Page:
Defamatory meanings and the hazards of relying on the ‘ordinary, reasonable person’ fiction
|dc.identifier.citation||Fernandez, J. 2017. Defamatory meanings and the hazards of relying on the ‘ordinary, reasonable person’ fiction. Pacific Journalism Review. 23 (1): pp. 207-224.|
© 2017, Pacific Media Centre, Auckland University of Technology. All rights reserved. Defamation law offers a remedy when the plaintiff’s reputation is harmed by something the defendant publishes. At the heart of the action lies the question—what do the words complained about actually mean? The process of determining defamatory meaning depends heavily on what the court finds to be the imputations conveyed by the matter concerned to ‘ordinary, reasonable people’. The process relies on assumption and conjecture, rather than on evidence. This article examines how this process applied in the Hockey v Fairfax Media case brought by Australia’s former Federal Treasurer Joe Hockey against Fairfax Media, which presented a paradox—the court described the journalists’ articles concerned in glowing terms but still found for the plaintiff.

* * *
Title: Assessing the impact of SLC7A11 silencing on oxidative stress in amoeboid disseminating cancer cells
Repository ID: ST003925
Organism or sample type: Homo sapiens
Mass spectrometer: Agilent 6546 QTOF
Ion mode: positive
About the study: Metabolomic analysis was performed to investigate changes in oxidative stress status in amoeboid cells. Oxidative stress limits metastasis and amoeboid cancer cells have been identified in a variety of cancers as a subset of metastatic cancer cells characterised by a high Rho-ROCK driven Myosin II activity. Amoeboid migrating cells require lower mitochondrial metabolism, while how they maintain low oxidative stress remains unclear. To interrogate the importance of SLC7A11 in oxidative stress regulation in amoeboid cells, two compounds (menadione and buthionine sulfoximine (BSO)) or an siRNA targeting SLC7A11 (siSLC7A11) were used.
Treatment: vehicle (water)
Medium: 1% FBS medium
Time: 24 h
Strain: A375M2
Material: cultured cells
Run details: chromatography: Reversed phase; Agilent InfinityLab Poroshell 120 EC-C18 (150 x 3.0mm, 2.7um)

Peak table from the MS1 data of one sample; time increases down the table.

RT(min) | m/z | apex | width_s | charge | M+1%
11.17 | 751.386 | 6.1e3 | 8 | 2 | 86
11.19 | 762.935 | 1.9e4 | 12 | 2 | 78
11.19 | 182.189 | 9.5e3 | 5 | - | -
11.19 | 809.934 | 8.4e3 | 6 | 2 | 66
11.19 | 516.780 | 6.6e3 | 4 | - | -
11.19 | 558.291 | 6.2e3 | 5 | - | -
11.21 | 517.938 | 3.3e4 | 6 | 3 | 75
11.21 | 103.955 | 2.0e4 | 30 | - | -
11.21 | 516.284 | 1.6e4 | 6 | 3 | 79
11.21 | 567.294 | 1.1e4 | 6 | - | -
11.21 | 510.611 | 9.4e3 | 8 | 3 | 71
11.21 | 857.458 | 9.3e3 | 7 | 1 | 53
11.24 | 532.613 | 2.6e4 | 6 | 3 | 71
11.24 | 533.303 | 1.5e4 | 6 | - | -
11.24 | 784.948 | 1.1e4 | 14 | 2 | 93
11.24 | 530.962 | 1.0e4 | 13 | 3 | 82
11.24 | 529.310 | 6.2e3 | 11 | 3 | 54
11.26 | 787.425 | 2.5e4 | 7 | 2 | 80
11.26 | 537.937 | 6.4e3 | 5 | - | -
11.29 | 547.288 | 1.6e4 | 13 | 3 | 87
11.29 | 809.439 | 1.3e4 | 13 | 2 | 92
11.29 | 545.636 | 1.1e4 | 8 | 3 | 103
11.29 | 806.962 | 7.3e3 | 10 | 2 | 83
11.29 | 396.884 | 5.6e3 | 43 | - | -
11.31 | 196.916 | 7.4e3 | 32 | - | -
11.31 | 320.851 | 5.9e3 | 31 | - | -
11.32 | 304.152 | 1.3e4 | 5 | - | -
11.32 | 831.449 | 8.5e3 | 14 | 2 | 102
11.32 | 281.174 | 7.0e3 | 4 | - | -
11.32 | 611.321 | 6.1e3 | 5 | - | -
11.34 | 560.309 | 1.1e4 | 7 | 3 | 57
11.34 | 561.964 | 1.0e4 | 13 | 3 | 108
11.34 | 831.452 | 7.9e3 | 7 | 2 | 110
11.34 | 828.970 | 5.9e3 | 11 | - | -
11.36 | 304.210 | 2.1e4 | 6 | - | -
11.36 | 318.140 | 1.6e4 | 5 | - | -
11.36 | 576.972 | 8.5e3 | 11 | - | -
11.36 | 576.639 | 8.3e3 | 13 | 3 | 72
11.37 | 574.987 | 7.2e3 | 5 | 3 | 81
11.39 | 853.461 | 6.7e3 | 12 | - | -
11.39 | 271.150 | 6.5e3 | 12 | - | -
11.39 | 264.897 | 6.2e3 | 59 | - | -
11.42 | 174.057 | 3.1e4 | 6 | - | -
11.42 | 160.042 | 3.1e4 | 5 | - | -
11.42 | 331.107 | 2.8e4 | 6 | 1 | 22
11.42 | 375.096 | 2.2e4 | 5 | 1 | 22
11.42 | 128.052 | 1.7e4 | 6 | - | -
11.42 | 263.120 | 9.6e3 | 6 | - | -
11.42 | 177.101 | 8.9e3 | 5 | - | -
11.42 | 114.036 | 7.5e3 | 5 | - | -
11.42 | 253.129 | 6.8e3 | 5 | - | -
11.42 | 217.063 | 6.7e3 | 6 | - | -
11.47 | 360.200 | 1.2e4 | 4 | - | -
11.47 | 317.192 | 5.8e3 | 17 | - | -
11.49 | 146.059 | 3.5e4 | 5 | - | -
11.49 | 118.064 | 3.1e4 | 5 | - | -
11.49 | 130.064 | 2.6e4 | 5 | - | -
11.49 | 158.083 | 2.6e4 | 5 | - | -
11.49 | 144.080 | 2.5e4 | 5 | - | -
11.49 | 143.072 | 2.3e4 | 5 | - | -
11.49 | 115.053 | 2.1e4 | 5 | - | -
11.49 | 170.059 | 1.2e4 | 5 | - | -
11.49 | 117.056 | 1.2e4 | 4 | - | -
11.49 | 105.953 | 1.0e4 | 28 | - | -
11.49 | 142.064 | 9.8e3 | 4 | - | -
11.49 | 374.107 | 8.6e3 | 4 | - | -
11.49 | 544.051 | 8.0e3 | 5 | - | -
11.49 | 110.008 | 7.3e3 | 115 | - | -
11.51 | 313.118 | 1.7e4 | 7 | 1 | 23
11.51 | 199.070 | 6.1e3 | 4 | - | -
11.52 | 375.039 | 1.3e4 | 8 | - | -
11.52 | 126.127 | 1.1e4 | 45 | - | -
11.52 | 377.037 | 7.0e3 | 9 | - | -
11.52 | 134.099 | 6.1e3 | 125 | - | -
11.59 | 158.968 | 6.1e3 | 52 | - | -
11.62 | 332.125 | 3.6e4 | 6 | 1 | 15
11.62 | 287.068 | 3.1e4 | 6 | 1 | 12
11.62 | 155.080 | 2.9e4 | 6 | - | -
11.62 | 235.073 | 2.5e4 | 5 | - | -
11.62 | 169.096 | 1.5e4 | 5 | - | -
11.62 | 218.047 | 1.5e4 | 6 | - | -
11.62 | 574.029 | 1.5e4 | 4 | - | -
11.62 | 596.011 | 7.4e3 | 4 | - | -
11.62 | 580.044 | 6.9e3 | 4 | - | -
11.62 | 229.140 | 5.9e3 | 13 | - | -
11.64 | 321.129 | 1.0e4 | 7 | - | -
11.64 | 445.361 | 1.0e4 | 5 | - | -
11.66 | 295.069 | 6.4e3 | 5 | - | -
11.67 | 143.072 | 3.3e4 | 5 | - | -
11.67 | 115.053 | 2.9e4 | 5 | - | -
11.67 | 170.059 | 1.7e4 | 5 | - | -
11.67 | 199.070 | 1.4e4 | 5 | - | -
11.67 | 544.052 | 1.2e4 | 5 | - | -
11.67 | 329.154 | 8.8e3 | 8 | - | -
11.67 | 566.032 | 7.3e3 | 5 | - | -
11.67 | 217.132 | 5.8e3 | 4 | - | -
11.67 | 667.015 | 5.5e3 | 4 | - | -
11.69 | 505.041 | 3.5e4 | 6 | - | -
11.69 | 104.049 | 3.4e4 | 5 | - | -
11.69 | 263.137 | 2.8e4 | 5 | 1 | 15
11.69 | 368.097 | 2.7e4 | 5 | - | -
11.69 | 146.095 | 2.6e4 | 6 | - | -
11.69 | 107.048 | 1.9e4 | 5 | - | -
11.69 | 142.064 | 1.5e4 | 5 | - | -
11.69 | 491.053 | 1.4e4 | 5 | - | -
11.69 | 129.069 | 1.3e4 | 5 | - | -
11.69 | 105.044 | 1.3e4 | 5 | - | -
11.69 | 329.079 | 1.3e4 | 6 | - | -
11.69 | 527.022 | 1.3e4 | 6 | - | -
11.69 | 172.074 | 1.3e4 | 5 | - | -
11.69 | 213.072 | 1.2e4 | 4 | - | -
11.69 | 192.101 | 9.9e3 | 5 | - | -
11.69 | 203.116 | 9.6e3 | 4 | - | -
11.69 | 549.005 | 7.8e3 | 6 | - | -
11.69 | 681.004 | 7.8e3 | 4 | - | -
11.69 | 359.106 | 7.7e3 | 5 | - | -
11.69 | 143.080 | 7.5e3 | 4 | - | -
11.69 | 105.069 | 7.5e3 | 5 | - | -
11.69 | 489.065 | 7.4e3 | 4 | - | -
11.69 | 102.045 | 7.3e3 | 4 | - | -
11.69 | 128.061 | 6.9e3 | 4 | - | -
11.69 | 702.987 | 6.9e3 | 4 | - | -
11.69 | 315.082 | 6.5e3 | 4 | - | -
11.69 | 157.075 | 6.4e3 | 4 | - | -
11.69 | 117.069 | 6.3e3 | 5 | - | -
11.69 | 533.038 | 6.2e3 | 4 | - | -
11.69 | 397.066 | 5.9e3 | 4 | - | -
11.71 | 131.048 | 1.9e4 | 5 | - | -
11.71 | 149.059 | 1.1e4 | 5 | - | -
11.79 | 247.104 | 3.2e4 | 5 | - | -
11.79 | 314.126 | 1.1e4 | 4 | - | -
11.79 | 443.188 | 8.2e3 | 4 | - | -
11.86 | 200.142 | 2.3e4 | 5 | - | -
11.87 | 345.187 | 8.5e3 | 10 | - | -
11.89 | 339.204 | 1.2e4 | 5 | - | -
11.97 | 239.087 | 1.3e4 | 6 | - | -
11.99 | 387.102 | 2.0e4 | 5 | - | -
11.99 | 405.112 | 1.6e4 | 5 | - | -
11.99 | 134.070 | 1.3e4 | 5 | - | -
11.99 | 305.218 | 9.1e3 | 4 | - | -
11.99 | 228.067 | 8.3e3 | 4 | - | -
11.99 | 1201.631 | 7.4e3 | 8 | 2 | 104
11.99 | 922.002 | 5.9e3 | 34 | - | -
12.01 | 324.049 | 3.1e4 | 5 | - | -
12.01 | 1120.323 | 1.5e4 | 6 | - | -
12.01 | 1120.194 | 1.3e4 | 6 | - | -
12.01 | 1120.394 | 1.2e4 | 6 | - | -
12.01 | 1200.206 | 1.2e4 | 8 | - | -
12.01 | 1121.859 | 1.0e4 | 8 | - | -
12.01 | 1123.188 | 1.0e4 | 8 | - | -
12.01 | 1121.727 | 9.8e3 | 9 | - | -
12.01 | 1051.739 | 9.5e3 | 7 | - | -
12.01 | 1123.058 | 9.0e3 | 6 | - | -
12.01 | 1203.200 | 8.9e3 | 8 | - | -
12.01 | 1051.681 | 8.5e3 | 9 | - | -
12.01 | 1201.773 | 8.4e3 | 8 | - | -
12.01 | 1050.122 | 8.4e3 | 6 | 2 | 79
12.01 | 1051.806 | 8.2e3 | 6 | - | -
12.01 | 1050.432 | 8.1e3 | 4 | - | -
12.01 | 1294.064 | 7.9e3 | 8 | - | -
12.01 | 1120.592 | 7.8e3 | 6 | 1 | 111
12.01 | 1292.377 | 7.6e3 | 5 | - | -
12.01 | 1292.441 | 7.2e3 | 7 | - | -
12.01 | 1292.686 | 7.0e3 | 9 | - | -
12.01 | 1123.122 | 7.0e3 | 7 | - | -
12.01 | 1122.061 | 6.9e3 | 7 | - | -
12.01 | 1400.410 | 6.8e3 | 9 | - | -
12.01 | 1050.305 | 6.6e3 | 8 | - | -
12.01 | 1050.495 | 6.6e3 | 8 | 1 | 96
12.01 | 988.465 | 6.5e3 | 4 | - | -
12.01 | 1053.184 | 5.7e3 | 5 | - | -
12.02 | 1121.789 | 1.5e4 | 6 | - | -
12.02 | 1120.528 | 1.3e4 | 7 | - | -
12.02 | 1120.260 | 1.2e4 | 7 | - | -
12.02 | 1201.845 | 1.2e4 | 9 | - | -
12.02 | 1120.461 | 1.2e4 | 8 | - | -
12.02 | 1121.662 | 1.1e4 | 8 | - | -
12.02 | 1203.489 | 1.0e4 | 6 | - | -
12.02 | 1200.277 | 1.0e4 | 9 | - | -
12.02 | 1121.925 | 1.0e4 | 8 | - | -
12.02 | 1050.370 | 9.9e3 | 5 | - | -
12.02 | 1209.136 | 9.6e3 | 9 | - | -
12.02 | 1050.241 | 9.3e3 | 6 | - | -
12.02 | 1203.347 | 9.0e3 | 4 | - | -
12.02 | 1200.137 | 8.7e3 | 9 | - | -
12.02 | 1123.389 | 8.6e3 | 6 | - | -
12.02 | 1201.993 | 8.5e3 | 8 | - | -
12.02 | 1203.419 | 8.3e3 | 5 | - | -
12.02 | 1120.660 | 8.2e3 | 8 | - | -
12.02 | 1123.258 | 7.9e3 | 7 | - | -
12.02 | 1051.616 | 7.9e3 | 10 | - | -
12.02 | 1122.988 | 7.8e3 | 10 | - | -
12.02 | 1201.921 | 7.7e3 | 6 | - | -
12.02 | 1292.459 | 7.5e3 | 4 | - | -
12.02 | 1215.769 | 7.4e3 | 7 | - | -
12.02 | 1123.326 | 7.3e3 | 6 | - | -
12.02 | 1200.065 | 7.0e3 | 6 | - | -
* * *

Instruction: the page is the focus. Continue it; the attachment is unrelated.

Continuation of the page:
|dc.publisher||Pacific Media Centre, AUT|
|dc.title||Defamatory meanings and the hazards of relying on the ‘ordinary, reasonable person’ fiction|
|dcterms.source.title||Pacific Journalism Review|
|curtin.department||Department of Journalism|
|curtin.accessStatus||Fulltext not available|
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